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|Volume 11 |Issue 23| June 08, 2012 ||
Heart of Darkness
back from Pakistan
A sojurn in the 'epicentre of global terrorism'
The story of Zuleikha tells us how dangerous the city is now. The 58-year old woman lost her son Islam Baloch on May 13 when Baloch was shot dead in Mochko area in Karachi. Saeed Baloch and Mujeeb Baloch, two brothers of the diseased, registered a case against unknown assailants at a local police station. They did not know that filing a case to seek justice would lead them to another tragedy. On May 16, Saeed and Mujeeb were gunned down in Gulshan-i-Mazdoor, Baldia Town in the city.
Zuleikha did not know that more danger was lurking beyond the bend. On May 18, while going to a local morgue to claim the bodies of her three sons, she came under attack and was seriously injured. Three men who were with her at that time were killed in the pre-dawn attack not far from the morgue in Federal B area.
Zuleikha's case is not an isolated incident in Karachi. Rather it is just one of numerous incidents of violence and target killings. It is very difficult to find a day without the news of killing and violence. According to Moosa Kaleem, secretary of Karachi Press Club, around 6,000 people were killed in the city in the last four years.
Increasing violence has given birth to a booming private security business in the city. “Over one hundred private security companies are now operating in the city,” said Moosa, also a local journalist. He said security companies were given license to provide the security personnel with sophisticated arms to ensure security of their clients in Karachi, dubbed the most dangerous city in the world.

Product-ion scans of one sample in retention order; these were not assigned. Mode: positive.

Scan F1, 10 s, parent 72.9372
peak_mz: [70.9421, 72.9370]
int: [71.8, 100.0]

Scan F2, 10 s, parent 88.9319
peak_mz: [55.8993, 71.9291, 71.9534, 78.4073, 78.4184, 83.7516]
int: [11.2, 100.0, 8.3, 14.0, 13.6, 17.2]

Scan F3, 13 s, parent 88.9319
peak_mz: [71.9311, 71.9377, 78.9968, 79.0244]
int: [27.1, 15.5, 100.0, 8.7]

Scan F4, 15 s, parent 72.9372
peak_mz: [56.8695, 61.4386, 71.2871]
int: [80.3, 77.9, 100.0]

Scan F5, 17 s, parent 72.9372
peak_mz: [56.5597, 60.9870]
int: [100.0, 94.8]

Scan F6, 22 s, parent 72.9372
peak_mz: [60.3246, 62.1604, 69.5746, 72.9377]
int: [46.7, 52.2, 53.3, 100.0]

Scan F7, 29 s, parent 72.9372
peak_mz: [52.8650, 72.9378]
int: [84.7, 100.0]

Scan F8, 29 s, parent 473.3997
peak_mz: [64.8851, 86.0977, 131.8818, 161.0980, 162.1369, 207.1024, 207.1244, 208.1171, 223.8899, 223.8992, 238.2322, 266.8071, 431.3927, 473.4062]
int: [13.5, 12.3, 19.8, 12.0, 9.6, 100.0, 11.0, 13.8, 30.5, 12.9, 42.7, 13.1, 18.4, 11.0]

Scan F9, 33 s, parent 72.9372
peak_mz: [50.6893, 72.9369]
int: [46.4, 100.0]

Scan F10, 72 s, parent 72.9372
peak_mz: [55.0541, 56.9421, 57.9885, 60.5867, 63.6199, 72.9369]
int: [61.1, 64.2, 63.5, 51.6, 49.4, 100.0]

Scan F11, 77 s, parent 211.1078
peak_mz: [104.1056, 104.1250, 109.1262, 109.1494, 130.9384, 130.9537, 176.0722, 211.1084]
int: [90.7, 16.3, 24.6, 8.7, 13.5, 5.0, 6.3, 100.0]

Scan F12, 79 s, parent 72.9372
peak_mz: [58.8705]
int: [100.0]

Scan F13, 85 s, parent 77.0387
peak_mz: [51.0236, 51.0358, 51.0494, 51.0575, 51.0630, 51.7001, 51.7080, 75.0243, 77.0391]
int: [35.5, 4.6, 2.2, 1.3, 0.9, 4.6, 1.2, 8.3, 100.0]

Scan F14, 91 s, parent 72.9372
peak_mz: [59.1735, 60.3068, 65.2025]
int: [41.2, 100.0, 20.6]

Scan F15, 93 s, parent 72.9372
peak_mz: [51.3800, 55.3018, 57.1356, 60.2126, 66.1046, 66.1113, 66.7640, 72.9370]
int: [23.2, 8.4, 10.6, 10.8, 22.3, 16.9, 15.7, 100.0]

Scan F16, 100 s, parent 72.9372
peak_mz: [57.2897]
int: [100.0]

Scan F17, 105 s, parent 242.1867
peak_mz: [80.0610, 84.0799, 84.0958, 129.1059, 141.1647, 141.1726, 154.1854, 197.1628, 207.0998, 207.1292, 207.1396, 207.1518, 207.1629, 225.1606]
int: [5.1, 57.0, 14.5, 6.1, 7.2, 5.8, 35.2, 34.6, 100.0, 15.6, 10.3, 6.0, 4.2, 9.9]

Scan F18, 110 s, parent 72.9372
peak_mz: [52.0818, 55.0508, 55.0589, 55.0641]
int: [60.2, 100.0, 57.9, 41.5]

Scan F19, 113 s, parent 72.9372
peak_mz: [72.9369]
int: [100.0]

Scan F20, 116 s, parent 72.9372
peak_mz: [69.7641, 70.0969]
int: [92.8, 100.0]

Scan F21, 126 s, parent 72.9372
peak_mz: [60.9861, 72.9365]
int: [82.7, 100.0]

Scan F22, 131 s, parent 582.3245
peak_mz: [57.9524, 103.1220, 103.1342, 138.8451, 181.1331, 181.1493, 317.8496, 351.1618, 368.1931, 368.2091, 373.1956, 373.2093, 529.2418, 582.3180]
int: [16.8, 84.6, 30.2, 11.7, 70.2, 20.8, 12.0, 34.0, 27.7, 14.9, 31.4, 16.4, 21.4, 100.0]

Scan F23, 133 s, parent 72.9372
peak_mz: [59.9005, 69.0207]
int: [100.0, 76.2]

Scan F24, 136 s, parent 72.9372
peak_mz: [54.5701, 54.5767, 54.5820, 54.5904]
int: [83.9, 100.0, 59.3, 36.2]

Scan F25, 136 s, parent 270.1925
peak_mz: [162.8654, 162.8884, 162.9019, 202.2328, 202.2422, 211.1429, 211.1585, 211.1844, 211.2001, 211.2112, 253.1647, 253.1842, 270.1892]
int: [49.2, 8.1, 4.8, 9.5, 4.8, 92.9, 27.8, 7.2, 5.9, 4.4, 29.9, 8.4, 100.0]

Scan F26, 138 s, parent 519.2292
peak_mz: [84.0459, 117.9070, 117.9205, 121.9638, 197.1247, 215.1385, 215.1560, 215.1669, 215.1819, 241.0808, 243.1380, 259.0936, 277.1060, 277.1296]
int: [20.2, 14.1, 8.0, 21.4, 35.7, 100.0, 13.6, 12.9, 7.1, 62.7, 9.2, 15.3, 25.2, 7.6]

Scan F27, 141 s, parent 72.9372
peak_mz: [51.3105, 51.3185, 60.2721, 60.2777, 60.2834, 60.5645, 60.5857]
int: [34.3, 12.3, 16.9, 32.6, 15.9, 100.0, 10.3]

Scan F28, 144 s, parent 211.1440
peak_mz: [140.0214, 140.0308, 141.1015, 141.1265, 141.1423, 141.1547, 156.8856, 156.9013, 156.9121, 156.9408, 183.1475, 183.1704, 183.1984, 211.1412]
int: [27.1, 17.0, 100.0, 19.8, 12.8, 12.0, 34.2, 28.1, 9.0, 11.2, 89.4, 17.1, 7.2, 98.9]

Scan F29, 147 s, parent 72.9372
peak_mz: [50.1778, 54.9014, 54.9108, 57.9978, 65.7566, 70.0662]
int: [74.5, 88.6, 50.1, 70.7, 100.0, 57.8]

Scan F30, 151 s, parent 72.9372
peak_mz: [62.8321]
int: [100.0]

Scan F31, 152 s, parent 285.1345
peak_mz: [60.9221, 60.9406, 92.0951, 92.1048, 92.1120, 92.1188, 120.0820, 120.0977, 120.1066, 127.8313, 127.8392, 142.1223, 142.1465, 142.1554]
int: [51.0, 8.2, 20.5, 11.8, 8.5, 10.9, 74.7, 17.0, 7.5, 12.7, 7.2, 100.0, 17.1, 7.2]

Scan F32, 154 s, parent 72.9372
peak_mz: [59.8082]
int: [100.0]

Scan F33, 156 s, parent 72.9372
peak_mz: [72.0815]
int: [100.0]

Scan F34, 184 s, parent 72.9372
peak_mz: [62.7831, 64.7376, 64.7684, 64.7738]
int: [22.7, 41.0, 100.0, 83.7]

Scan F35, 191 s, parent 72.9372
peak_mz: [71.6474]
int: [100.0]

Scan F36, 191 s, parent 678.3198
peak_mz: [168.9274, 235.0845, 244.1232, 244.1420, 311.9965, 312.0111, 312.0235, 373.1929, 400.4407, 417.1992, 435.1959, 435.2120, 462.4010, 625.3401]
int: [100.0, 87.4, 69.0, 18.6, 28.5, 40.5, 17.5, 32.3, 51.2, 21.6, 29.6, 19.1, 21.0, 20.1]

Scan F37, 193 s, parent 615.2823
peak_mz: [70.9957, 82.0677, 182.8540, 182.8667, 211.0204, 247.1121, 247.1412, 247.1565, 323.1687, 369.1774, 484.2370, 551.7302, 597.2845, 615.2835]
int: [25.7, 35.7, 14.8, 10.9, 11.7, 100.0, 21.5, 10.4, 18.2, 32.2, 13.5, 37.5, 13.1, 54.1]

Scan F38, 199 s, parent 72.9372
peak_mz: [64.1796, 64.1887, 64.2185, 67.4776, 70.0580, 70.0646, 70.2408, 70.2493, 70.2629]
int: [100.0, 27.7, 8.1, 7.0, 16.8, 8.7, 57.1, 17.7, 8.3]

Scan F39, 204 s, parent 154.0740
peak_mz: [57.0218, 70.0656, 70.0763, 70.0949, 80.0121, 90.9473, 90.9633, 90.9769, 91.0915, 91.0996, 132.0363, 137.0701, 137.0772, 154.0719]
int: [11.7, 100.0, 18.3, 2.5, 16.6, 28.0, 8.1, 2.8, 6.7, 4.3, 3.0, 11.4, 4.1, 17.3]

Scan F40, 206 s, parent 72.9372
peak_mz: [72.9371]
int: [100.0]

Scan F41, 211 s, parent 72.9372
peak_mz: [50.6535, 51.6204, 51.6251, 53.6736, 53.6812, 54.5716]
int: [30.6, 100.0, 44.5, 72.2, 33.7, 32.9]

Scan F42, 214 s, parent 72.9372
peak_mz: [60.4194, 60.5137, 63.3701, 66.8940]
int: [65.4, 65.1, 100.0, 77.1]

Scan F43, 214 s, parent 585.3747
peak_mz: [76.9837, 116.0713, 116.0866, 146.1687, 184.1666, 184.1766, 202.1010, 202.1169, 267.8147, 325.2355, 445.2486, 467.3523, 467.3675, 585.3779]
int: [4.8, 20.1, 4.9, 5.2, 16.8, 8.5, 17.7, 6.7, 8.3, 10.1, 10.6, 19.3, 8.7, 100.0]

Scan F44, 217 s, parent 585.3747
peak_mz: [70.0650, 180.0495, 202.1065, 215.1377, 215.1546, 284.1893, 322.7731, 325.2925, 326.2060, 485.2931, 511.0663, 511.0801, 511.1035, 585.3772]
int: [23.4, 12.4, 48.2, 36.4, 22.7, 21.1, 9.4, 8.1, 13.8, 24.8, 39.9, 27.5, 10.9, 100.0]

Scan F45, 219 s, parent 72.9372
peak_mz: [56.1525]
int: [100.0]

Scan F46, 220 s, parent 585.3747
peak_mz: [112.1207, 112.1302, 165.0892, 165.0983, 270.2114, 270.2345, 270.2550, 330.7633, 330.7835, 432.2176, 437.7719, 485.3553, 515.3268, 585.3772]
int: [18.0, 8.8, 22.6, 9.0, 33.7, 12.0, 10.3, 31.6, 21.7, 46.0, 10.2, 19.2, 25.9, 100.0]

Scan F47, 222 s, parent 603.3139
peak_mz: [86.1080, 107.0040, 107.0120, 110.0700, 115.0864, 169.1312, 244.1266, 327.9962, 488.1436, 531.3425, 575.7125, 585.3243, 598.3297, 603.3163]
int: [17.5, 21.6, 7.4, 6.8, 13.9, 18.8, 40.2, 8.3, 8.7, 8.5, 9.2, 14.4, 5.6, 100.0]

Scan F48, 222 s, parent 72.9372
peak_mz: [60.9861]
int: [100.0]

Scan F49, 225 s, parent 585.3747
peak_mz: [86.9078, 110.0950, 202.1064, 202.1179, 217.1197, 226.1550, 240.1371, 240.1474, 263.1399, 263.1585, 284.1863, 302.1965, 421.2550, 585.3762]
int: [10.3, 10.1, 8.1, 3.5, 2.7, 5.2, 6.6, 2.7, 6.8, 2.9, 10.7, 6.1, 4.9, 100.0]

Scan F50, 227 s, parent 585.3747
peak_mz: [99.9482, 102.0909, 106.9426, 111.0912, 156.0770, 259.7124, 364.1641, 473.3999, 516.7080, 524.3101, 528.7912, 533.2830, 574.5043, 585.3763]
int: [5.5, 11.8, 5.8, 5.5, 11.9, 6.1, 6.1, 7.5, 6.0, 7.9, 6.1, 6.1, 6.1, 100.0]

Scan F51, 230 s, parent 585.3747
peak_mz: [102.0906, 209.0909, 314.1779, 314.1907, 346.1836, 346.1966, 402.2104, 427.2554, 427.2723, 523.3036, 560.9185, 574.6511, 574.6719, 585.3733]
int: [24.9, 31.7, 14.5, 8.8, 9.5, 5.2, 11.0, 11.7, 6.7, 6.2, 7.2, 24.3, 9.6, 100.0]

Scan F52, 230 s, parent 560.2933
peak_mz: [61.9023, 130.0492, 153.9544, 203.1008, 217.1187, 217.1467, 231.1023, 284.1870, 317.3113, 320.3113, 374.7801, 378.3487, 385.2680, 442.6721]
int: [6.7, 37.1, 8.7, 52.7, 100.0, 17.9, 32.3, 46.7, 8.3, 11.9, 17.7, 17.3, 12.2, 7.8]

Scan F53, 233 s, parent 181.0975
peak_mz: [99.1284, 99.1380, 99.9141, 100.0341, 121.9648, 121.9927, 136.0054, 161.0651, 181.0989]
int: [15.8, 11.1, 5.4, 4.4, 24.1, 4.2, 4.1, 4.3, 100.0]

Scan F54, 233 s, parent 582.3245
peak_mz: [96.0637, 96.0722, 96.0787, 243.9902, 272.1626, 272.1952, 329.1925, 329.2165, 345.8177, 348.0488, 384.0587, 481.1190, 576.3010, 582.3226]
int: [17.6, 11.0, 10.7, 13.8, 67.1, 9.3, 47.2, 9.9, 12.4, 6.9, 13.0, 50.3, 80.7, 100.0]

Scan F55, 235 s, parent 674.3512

Moosa was talking to a Bangladesh media delegation at his office in the press club premises on May 18. The 10 member delegation arrived at Karachi on May 16 on a weeklong visit to Pakistan's three cities—Karachi, Lahore and Islamabad, on invitation of the Pakistan government.
Around 6,00 people were killed in Karachi in the last four years. Photos: Courtesy
Many securitymen are found standing with arms in front of shopping malls or departmental stores. Individuals are also seen to move with gunmen. Securitymen also stay with them even when they enter a restaurant to have food.
Chief Minister of Sindh provincial government Qaim Ali Shah however does not agree with those who portray Karachi, the financial centre of Pakistan and capital of Sindh, as the most dangerous city in the world.
“Over 15 million people live in this city. If you compare it with other cities including top cities of USA, you will find that the situation is far better than others,” the chief minister claims during a meeting with the delegation at his residence, “So far law and order situation is blown out of proportion.”
Many senior journalists in Karachi echo the chief minister's opinion, blaming the western media for launching a propaganda attack against Pakistan. They say that there are many positive things in Pakistan such as a strong media and judiciary, but the Western media always report negative things to portray Pakistan as a 'failed state'.
We left Karachi for Lahore on May 19 and faced a new experience. In Karachi, we moved to many places in the city without any security arrangement. Protocol officer Ahmad Bux Baloch just briefed us about the situation in the city and he tried his best to avert any untoward incident.
But in Lahore, some policemen were always with the delegation wherever they went to. At midnight when two Bangladeshi journalists were leaving the hotel where they were staying, the hotel authorities sent a security man armed with sophisticated weapon to ensure their security.